We are proud to release the State of Digital Rights Report: A 2020 Retrospective, which examines the many ways Australians’ rights are being impacted by the activities of private companies and governments in the online world.
Over 2020 Digital Rights Watch worked with a number of Australia’s leading activists, writers and critical thinkers to reflect on digital rights in 2020, and make recommendations to pave a way forward. The goal of this report is to support, enhance and promote the conversations we need to be having about digital rights in Australia, and to encourage action through clear policy recommendations.
Foreword from Digital Rights Watch Chair, Lizzie O’Shea
This last year has been unprecedented in more ways than one. Society transformed almost overnight to deal with a global pandemic. It changed how we moved in public spaces, how we socialised, how we learned and worked, and how we understood the role of digital technology. It prompted the government to roll out the CovidSafe app, at great fanfare and expense, only for it to disappear from public discussion months later when it proved to be a dud. CovidSafe was perhaps emblematic of the experience of digital rights advocates in 2020: ignoring privacy and other digital rights comes with consequences.
It is clear that we are more dependent on the web than ever before. Connectivity is not a privilege, it’s essential to our daily lives. This meant that the role of governments and private corporations in our online lives took on a new importance. Governments sought in various ways to use the crisis to expand their surveillance powers, but not without resistance. Companies became central players in moderating the boundaries of public debate, and invariably attracted criticism as a result. In many ways, the pandemic brought into sharp relief digital rights issues that many activists had been working on for years – some of whom have made contributions to this report. You may not be able to trust your government or your social media platform, but you can trust that these activists have thought long and hard about these problems, and critically, how we could solve them.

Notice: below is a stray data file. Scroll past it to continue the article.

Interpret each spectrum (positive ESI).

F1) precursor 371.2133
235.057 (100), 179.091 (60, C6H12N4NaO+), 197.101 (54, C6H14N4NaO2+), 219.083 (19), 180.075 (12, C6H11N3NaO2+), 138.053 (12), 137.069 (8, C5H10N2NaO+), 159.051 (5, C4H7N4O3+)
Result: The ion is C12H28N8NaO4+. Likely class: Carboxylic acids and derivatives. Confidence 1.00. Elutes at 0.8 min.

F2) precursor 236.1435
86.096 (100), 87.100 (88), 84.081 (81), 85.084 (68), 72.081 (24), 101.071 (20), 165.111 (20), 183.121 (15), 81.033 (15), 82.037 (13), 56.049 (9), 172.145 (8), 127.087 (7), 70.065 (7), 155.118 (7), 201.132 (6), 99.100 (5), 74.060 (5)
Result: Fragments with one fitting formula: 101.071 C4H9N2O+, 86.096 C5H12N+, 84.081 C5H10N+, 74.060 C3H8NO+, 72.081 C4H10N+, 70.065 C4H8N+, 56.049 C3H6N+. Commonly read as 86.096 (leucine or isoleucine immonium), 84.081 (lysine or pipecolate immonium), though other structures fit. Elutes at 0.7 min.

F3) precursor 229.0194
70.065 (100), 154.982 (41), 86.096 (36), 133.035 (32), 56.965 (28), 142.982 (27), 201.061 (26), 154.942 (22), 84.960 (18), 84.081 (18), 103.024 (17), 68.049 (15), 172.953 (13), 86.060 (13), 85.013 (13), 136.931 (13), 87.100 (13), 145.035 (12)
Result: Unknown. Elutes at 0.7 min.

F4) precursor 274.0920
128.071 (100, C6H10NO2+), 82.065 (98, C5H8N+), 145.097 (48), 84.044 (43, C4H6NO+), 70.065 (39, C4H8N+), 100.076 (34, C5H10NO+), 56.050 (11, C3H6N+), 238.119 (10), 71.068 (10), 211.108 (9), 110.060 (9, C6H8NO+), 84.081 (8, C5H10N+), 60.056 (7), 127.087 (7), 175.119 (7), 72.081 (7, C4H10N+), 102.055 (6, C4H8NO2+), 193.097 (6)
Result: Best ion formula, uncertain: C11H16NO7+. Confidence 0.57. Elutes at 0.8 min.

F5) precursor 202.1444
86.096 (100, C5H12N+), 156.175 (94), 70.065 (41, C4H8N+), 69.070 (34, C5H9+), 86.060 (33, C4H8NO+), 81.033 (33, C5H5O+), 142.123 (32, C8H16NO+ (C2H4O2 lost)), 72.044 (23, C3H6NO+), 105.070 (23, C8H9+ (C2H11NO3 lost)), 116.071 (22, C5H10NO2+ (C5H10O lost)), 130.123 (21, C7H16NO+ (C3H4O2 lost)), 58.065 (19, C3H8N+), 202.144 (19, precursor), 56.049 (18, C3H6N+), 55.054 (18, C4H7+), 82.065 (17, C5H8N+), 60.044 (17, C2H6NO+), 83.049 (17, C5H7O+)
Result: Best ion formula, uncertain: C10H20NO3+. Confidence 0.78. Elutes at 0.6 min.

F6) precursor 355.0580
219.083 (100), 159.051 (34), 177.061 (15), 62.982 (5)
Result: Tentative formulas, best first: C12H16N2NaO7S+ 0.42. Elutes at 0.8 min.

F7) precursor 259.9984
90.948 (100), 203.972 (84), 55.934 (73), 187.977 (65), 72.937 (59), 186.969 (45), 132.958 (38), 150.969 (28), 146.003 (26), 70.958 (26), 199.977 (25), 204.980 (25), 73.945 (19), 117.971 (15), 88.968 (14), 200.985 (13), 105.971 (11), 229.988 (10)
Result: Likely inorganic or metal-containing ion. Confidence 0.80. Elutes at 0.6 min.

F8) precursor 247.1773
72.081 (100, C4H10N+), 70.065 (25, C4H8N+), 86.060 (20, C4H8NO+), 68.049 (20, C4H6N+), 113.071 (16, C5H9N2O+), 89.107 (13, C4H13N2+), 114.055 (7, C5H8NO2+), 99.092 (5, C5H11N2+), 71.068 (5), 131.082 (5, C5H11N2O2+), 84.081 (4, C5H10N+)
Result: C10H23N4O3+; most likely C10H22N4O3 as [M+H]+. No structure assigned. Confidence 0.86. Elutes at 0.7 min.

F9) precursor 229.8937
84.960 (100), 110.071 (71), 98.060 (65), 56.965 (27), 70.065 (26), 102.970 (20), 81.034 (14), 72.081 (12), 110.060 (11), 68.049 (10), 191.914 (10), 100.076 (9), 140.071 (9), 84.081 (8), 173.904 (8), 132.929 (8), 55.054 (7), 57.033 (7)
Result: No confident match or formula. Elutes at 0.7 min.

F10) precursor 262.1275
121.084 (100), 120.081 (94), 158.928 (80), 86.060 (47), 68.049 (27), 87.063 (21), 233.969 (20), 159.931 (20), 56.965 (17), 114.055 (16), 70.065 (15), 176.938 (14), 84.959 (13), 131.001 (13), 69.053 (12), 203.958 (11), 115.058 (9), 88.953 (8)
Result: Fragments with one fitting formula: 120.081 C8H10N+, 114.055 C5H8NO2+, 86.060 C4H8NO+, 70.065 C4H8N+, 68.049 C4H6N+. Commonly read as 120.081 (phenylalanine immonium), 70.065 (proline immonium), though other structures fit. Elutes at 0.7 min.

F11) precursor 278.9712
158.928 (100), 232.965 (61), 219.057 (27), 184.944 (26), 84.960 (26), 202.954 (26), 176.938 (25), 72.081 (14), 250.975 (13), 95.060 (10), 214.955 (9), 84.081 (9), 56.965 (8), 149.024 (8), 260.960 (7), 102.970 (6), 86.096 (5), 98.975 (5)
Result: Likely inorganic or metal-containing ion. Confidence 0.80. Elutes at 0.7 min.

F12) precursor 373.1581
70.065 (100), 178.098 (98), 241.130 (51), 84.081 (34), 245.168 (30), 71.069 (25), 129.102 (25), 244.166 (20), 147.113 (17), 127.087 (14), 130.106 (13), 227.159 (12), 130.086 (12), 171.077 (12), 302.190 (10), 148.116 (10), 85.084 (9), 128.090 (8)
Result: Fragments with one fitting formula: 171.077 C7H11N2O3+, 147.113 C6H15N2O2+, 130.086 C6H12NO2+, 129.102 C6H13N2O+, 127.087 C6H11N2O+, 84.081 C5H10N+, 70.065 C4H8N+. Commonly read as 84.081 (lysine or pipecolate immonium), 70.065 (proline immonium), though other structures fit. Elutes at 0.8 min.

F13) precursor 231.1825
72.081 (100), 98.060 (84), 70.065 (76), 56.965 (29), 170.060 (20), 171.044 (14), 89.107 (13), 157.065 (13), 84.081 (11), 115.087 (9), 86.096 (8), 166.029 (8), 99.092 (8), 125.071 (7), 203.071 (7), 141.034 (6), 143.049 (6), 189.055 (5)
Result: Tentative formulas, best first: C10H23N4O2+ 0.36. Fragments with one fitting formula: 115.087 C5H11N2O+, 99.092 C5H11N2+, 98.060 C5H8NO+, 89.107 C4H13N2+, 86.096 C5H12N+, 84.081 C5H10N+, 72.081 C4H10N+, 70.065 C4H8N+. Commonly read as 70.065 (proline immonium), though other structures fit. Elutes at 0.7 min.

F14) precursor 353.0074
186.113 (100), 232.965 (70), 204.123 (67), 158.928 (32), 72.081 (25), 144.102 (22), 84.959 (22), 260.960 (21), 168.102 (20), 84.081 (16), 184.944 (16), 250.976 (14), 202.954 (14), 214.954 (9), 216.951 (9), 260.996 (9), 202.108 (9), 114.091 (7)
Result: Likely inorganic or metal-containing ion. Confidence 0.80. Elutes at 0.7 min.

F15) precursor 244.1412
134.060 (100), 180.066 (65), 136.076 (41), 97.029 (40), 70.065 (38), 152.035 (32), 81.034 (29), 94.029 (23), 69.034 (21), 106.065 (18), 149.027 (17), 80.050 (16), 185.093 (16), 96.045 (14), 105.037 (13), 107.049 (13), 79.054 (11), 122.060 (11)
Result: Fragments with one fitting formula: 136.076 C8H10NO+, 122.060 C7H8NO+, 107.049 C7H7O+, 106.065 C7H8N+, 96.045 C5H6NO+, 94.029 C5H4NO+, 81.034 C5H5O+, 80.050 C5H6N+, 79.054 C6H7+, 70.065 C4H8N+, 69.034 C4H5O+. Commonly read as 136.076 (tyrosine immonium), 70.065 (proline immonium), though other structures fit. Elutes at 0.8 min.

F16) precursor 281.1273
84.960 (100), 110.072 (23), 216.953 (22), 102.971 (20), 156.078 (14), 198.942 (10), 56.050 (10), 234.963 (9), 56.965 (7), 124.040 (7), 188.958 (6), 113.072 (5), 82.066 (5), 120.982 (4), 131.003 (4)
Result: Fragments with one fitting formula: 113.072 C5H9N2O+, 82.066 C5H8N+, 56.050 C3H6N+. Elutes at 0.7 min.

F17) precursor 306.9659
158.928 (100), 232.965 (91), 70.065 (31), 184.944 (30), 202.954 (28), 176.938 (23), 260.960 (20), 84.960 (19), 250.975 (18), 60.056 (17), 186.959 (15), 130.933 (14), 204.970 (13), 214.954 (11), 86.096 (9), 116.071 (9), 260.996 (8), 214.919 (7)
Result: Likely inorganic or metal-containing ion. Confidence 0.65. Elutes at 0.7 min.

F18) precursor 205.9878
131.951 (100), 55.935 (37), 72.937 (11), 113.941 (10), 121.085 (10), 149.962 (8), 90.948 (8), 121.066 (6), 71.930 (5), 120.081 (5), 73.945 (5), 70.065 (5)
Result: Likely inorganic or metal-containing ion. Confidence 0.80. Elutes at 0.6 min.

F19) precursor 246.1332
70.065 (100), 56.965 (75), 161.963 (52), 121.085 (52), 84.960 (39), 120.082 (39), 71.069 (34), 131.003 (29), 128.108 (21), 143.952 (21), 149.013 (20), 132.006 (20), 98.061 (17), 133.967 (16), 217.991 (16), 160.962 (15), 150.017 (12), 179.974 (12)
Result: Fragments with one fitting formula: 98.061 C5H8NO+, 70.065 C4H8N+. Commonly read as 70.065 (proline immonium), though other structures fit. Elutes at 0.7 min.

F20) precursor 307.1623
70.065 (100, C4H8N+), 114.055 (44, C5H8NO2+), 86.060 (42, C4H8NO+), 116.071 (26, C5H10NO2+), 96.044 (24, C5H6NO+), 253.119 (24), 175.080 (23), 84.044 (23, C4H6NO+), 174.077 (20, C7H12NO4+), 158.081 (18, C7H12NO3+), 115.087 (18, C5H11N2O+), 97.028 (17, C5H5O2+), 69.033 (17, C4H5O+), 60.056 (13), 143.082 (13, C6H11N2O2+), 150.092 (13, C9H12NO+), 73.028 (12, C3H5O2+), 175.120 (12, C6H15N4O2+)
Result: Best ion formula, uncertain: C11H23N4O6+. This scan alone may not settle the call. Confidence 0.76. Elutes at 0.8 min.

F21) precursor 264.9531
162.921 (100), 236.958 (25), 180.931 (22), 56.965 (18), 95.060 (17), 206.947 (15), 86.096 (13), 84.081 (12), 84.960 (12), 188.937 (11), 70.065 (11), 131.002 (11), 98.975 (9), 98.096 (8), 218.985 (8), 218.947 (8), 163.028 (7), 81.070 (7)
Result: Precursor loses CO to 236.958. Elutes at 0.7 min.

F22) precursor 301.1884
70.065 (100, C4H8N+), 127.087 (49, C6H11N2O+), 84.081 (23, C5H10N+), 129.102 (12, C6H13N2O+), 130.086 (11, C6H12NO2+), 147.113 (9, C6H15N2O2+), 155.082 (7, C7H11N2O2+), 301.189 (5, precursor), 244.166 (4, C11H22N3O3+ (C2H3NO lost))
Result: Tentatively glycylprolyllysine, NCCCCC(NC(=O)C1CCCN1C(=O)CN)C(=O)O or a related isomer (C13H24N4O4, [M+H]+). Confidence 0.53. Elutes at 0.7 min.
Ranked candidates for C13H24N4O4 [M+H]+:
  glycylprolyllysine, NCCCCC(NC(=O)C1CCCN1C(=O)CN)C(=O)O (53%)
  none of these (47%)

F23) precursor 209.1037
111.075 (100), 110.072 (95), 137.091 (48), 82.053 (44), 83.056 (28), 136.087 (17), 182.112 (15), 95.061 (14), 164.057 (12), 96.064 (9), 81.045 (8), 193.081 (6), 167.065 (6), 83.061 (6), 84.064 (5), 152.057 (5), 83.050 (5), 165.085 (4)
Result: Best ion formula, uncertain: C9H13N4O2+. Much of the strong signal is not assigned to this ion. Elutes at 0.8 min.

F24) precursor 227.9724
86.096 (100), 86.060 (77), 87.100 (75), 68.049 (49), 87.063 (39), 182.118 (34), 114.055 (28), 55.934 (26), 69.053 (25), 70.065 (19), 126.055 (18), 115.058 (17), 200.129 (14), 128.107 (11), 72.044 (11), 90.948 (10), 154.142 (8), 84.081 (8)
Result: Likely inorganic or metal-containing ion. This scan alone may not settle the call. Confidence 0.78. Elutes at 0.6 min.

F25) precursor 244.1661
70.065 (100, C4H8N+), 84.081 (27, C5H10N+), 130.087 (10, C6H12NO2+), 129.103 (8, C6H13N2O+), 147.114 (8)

In some ways, the state of digital rights is more fragile than ever. A crisis is always an opportunity for the powers that be, and they have proven themselves prepared to trample on our rights if necessary. We have seen the expansion of technologies like facial recognition and surveillance drones, without any meaningful public consultation or discussion. Technology at work is increasingly used as a way to keep tabs on workers, a tendency that has accelerated as we transitioned to working from home. But equally, it’s clearer now that power needs to be held accountable in a functional democracy, including in digital settings. Scandals like robodebt – and the powerful, grassroots resistance to it – remind us that governments are prepared to use substandard tech to strip people of their rights and dignity until they are forced to behave differently. So while digital rights might be under attack, there is a growing legion of people who now appreciate their importance more than ever.
The conversations about regulating technology are underway. That includes issues of competition and consumer rights, but also the need to reform privacy laws. For those who value digital rights, now is the time to get them on the agenda.
Read the report
You can download a PDF version of the report here (via dropbox)
Watch the report launch
If you missed our launch on Friday 5th February 2021, you can watch it back here. With approximately 10 activists and writers sharing their reflections on 2020, it’s truly a digital rights power hour!